The Government's announcement on 7 April 2015 follows a recommendation by the Parliamentary Joint Committee on Intelligence and Security (Committee), in the Advisory Report on the controversial Telecommunications (Interception and Access) Amendment (Data Retention) Act 2015 (Telecommunications Amendment Act), to introduce mandatory notification of data breaches.

While the voluntary notification of data breaches to affected individuals is encouraged, there is currently no provision in the Privacy Act 1988 (Privacy Act) requiring mandatory notification. Although this issue is addressed by the Privacy Amendment (Privacy Alerts) Bill 2014 (Privacy Bill), a private member's Bill previously introduced by an Opposition Senator, the Government has indicated it will introduce new draft legislation for consultation.

What do these changes mean for your organisation?

The proposed mandatory data breach notification scheme will place increased regulatory and financial burdens on affected organisations, which will include not just the telecommunications and internet service providers impacted by the Telecommunications Amendment Act, but also those organisations that are currently subject to the Privacy Act.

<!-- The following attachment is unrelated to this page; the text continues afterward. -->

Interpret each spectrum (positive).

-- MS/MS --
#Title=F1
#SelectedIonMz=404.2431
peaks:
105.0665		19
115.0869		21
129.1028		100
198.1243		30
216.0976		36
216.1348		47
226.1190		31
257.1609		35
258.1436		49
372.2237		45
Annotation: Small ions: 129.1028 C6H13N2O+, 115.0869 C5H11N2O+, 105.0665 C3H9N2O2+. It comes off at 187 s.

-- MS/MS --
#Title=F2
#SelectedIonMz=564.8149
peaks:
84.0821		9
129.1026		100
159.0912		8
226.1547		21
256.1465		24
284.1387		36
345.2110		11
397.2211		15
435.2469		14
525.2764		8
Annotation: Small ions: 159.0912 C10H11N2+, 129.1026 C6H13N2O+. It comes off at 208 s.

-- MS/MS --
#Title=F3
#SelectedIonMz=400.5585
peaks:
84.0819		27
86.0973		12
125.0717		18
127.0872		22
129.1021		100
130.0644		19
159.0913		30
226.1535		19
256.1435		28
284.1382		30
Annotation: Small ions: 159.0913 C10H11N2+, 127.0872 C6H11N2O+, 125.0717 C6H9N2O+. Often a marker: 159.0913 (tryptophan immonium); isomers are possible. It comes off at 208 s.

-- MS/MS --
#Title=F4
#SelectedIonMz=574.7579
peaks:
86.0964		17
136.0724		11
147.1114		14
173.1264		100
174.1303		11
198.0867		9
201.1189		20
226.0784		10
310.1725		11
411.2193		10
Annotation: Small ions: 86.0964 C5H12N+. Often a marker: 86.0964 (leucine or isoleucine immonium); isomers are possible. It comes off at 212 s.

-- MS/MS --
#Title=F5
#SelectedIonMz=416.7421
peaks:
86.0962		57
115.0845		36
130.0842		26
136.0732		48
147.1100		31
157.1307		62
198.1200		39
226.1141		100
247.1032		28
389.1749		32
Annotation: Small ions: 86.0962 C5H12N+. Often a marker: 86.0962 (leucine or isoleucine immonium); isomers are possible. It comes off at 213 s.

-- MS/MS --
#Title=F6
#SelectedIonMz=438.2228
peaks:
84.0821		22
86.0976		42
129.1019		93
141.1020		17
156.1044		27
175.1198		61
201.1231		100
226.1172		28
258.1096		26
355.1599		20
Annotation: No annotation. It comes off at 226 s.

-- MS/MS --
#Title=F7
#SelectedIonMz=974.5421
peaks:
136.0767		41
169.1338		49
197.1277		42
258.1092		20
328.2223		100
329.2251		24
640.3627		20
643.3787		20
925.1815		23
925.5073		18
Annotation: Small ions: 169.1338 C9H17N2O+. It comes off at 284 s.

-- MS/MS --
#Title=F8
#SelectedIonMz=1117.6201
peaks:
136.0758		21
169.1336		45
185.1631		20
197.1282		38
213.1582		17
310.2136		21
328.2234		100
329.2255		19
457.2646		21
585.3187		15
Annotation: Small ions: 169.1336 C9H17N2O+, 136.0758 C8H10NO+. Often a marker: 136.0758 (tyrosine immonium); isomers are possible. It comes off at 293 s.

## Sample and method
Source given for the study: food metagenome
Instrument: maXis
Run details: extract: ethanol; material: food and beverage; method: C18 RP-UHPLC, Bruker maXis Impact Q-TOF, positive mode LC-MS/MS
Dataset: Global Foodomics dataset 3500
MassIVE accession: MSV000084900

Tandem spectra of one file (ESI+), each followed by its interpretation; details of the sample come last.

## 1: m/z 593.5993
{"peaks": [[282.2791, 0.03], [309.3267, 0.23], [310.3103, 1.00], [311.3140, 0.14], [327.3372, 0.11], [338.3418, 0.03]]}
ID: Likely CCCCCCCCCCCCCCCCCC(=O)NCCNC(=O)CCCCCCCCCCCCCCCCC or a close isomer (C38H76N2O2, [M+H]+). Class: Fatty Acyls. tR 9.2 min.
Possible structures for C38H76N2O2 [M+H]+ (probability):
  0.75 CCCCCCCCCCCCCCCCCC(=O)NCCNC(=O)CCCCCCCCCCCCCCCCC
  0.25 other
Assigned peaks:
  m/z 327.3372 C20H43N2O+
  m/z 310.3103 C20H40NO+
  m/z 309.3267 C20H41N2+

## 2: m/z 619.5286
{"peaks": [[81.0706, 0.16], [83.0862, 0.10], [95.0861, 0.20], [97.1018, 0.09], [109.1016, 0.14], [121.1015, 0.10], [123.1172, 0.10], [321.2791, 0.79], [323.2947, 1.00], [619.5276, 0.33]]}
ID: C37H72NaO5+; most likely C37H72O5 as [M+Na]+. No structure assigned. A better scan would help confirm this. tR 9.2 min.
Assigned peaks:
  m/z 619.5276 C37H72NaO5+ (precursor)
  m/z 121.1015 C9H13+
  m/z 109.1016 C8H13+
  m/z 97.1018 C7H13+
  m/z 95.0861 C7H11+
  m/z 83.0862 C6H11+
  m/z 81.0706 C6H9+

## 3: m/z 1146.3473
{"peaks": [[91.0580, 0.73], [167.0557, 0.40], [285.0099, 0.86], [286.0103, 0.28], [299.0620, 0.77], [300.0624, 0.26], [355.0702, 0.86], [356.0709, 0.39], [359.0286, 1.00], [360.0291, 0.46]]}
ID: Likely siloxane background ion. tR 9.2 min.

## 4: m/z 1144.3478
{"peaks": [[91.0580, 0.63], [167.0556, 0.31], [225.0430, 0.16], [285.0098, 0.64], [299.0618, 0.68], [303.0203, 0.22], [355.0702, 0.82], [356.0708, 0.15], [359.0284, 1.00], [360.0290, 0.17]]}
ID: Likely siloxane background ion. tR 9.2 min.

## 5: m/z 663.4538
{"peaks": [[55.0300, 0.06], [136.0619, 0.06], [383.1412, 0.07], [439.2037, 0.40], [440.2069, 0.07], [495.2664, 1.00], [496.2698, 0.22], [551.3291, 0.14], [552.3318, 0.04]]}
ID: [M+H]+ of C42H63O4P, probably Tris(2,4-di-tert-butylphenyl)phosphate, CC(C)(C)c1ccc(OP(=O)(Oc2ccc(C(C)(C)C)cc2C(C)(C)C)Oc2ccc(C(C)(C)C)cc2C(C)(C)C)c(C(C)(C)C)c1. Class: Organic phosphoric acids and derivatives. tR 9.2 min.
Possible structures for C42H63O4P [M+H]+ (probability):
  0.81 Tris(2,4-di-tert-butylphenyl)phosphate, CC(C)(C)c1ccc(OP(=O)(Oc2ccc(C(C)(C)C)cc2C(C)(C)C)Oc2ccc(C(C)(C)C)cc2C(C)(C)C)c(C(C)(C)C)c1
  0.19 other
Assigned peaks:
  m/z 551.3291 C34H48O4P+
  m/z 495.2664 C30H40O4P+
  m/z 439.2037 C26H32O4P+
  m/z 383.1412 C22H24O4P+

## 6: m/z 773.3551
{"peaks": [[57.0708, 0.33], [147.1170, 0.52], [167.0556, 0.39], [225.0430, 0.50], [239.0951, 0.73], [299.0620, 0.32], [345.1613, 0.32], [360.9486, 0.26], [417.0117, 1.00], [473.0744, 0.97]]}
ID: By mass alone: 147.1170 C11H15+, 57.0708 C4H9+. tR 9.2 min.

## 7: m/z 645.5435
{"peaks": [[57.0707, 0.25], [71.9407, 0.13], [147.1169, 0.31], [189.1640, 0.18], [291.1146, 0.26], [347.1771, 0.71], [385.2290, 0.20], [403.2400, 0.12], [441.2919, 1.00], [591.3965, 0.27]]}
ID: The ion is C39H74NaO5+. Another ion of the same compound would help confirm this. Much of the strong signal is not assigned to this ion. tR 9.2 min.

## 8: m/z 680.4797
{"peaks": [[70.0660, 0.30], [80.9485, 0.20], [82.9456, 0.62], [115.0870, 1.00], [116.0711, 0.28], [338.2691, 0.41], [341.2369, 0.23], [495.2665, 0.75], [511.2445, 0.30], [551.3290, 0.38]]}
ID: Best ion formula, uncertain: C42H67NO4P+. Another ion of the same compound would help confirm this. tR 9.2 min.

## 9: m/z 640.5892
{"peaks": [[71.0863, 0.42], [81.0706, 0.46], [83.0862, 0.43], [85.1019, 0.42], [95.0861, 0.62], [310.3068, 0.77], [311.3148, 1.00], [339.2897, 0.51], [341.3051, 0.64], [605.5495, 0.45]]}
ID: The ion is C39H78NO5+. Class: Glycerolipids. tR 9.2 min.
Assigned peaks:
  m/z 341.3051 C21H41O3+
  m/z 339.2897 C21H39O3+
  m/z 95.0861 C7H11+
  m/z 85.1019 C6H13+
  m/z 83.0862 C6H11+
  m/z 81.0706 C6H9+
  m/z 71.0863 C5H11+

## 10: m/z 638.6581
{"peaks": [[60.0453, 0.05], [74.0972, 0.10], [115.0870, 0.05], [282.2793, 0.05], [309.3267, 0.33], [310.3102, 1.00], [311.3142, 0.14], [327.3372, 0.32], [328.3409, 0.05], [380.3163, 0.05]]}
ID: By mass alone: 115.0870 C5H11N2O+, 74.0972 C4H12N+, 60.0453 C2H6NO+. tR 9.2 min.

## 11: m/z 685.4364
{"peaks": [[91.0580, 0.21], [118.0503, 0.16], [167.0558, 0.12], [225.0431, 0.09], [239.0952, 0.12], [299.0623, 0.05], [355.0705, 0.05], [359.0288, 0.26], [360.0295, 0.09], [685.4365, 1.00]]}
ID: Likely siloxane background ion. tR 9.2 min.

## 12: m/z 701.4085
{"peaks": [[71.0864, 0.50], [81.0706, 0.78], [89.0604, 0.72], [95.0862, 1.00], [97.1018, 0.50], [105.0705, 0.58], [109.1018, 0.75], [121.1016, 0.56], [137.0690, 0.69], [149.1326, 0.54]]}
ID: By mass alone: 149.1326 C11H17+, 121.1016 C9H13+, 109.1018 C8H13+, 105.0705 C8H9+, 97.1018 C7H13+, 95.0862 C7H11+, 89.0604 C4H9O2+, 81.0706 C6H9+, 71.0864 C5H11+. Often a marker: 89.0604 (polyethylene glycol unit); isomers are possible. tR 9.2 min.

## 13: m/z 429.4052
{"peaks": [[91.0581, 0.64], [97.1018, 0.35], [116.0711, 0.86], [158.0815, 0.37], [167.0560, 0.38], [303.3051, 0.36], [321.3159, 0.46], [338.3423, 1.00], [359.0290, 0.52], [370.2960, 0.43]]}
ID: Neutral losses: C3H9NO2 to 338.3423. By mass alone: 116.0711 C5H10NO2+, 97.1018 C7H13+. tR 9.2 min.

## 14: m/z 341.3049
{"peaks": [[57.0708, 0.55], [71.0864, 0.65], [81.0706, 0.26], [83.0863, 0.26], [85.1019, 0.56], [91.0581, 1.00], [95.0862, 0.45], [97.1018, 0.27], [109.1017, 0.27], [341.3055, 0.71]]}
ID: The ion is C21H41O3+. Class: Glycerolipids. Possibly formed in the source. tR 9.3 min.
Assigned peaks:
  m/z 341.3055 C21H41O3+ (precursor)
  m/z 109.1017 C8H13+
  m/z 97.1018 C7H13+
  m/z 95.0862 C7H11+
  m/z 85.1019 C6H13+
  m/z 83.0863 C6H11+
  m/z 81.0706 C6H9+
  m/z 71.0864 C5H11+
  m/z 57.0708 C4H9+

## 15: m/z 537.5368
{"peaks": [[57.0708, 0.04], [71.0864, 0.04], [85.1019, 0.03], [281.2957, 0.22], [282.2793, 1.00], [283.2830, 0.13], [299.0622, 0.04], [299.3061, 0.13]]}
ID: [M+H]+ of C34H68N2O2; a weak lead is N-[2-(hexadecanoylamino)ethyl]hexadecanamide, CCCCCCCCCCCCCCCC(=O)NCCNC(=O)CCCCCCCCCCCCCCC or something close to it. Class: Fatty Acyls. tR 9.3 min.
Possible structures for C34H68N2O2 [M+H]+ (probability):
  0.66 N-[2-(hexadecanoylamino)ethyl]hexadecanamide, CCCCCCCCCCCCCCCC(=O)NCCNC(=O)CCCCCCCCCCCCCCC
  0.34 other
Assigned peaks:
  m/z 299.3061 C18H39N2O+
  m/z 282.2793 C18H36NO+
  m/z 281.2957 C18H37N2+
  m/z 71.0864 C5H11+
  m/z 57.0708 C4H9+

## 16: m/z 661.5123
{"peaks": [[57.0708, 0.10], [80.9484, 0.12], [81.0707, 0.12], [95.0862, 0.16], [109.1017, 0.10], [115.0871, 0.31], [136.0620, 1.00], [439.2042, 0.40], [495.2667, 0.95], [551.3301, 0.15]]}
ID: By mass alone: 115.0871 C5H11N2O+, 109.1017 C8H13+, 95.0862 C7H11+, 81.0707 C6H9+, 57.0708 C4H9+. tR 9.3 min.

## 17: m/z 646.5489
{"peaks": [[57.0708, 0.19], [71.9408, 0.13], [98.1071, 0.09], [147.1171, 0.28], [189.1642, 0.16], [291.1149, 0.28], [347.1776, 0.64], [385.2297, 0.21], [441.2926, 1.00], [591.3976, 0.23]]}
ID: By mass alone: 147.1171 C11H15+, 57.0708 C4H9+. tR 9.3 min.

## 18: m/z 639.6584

It is imperative that organisations likely to be impacted by the proposed mandatory data breach notification scheme revisit their existing cyber resilience plans.

Mandatory data breach notification – a potted history

Although the Privacy Act requires Australian Government agencies and specified private sector organisations to implement reasonable security safeguards and take reasonable steps to protect the personal information they hold, there is currently no provision requiring the mandatory notification of data breaches. This is despite the recommendation of the Australian Law Reform Commission that mandatory notification be introduced, save for circumstances where such notification would impact a law enforcement investigation or otherwise be contrary to the public interest.

A voluntary data breach notification scheme, intended to apply where there is a real risk of serious harm, has not resulted in widespread notification to affected individuals following breach events.

The Privacy Amendment (Privacy Alerts) Bill 2013, which proposed the establishment of a framework for the mandatory notification of serious data breaches, lapsed. The Privacy Bill was subsequently reintroduced in substantially the same terms and remains before the Senate.